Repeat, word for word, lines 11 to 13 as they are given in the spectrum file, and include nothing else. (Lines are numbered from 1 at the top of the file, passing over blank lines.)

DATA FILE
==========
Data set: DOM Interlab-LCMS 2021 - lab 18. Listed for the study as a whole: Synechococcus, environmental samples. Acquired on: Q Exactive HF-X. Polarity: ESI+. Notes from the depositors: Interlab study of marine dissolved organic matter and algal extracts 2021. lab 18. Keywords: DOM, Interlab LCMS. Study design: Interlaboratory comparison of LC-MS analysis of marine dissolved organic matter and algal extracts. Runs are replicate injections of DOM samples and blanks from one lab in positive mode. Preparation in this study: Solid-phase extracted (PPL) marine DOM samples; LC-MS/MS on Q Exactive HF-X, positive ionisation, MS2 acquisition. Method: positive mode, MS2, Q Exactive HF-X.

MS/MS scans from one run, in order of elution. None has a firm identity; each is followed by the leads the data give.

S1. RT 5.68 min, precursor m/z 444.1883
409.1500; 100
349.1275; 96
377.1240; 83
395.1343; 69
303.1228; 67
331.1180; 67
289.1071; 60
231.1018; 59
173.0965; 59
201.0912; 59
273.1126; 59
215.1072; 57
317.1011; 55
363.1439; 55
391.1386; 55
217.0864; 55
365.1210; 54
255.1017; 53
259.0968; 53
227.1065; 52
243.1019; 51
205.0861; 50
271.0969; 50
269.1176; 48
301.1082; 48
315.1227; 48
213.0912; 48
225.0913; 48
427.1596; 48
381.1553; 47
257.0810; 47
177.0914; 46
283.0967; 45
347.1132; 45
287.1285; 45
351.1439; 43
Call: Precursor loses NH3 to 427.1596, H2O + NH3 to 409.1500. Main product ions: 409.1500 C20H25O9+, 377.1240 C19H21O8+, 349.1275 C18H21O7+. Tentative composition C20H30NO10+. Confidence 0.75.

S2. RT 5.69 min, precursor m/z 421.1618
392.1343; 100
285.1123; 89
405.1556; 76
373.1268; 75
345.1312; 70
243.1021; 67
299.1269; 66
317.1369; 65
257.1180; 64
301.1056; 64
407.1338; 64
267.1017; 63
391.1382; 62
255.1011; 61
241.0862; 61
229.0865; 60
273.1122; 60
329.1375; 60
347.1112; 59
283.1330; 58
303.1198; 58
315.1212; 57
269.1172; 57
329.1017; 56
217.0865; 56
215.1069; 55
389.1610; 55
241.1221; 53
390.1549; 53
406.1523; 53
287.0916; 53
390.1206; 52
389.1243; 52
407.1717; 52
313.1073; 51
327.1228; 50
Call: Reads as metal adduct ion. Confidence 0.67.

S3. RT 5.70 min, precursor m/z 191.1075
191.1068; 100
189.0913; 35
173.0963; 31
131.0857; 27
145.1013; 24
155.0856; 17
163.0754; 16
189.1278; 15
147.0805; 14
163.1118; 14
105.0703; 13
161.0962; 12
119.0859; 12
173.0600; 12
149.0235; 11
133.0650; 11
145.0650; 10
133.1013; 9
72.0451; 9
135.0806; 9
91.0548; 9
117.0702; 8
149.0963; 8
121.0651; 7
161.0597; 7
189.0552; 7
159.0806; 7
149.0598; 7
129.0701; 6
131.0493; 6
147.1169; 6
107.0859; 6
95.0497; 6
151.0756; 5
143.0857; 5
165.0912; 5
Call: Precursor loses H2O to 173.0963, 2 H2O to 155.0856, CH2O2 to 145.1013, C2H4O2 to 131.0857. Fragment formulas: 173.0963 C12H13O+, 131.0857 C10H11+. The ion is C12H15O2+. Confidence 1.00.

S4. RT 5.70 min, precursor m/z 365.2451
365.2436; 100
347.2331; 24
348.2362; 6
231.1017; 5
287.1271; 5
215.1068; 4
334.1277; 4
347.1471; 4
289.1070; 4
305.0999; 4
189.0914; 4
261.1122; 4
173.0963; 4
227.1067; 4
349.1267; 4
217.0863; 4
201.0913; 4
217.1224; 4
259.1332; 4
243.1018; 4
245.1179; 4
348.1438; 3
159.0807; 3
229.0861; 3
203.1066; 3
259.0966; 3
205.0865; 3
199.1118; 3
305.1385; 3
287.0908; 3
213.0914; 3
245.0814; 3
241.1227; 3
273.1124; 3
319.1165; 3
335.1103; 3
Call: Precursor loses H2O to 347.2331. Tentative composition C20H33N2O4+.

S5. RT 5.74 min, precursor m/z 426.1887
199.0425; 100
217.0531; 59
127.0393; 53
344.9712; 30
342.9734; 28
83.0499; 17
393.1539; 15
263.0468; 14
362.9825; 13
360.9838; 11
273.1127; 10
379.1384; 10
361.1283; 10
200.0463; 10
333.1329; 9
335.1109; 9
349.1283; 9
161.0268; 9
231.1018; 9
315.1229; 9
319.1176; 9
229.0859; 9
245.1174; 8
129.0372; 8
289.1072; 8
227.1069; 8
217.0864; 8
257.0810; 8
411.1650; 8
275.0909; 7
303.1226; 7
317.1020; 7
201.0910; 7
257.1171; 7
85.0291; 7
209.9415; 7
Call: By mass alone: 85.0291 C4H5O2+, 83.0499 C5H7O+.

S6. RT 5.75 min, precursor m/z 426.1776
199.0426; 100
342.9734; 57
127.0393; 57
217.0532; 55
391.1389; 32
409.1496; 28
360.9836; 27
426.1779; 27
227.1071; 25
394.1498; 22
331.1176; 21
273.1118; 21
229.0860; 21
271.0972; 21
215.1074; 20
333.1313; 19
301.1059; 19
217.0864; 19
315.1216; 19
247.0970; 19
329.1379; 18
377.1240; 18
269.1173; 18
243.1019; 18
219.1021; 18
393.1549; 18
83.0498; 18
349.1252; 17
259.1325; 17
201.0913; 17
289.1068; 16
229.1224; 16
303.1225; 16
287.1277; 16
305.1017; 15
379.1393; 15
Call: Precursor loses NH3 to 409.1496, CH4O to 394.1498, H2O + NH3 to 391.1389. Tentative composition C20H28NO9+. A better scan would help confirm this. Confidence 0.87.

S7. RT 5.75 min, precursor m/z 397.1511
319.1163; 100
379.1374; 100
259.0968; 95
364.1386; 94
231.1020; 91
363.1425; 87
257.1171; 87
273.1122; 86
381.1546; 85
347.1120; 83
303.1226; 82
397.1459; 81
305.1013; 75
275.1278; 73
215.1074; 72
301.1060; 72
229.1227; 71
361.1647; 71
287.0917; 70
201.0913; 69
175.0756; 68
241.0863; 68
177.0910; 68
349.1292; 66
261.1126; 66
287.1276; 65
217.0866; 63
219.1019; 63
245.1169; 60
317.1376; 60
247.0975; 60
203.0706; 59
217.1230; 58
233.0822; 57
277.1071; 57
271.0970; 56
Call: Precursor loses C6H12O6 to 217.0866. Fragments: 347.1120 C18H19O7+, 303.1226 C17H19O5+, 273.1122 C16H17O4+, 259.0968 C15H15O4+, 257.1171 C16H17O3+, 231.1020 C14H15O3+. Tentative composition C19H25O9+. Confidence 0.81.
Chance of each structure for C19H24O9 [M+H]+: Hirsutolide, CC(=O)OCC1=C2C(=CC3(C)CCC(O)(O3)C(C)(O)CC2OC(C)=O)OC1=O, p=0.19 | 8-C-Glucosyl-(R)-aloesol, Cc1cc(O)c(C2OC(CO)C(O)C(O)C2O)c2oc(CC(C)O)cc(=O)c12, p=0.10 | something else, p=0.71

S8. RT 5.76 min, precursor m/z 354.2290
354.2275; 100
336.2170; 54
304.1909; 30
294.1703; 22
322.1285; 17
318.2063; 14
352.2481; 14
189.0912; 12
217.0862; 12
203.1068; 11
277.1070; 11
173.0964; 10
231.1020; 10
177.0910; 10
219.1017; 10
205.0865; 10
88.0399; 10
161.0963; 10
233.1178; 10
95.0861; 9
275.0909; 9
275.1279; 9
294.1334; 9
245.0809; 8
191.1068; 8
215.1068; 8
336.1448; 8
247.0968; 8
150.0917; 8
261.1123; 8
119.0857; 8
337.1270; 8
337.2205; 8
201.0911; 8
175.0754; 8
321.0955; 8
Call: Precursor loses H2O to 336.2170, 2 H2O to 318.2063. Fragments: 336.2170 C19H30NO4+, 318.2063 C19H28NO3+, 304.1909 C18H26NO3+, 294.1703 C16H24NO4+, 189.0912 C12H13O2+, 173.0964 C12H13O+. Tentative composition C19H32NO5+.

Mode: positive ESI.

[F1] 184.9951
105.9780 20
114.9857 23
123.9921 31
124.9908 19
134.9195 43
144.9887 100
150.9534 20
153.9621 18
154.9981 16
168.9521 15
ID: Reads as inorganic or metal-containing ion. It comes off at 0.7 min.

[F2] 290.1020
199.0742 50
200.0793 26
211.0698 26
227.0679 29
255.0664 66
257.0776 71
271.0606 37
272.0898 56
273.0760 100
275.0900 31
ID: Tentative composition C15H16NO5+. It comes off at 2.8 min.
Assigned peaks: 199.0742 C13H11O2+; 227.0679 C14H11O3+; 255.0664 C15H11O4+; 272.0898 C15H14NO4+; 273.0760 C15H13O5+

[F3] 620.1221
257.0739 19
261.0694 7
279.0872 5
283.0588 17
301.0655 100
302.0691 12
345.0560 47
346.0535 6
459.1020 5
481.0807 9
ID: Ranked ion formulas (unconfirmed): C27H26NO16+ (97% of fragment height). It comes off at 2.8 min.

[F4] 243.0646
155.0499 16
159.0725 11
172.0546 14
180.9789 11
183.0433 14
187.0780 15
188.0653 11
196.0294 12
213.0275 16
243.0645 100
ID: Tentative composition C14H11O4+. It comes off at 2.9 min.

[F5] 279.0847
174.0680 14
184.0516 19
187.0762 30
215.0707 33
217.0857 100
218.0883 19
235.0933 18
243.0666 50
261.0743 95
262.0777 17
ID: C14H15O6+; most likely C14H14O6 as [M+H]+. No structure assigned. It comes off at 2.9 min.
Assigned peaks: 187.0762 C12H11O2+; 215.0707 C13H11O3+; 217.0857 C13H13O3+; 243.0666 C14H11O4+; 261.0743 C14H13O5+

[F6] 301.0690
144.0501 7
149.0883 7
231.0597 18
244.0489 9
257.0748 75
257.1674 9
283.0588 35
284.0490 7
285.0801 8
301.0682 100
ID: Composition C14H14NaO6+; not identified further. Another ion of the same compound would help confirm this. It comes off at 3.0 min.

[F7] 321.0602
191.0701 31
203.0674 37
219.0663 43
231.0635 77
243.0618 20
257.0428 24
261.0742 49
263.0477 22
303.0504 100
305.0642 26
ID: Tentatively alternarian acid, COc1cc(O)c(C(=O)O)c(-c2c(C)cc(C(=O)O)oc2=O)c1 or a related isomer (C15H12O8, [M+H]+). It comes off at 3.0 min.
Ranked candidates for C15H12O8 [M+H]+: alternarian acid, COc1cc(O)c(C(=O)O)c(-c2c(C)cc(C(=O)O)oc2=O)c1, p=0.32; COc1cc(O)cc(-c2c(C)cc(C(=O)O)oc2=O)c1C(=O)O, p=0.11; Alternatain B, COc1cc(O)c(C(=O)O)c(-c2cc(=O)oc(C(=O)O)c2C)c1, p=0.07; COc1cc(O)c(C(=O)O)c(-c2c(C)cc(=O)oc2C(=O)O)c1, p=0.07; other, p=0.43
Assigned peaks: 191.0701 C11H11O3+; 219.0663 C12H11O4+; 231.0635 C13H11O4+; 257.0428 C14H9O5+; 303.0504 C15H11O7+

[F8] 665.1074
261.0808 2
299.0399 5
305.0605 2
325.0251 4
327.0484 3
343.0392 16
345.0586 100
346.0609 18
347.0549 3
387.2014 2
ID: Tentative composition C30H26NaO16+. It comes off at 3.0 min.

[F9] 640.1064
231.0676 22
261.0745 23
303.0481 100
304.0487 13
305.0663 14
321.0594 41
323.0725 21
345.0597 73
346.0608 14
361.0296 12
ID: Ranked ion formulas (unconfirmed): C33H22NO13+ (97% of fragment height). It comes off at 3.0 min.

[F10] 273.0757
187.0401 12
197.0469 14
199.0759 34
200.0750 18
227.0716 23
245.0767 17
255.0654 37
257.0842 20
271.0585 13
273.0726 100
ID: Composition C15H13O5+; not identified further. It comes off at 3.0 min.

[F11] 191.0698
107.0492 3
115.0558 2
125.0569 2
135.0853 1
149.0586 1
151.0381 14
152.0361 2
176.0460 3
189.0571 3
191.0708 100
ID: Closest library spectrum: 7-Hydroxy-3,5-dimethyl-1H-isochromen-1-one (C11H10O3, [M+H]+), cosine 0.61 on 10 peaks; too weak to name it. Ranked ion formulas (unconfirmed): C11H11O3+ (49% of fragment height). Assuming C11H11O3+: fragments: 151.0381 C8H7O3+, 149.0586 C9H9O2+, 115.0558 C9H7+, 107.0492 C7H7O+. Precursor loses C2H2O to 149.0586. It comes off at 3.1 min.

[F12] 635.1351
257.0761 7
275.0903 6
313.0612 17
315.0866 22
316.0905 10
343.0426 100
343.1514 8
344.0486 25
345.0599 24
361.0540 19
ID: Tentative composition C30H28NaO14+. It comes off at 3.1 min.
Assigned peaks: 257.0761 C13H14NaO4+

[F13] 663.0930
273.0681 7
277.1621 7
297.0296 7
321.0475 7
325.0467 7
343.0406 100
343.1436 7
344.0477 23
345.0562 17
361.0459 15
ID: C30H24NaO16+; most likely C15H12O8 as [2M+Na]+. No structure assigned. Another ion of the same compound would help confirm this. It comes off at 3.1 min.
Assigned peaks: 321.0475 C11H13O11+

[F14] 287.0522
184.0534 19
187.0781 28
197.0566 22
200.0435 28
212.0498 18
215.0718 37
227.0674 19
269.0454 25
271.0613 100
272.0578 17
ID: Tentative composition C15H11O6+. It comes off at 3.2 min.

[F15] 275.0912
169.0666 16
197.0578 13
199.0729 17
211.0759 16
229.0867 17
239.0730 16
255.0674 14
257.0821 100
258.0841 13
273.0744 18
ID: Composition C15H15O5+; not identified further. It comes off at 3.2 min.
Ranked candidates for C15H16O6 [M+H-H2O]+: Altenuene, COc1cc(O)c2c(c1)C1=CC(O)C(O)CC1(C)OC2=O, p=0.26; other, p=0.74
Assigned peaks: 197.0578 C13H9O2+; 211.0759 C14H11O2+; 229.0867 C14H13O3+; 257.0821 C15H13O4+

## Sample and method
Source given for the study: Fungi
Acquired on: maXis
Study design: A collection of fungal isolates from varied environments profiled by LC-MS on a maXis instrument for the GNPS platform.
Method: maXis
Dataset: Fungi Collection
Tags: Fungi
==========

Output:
231.1018; 59
173.0965; 59
201.0912; 59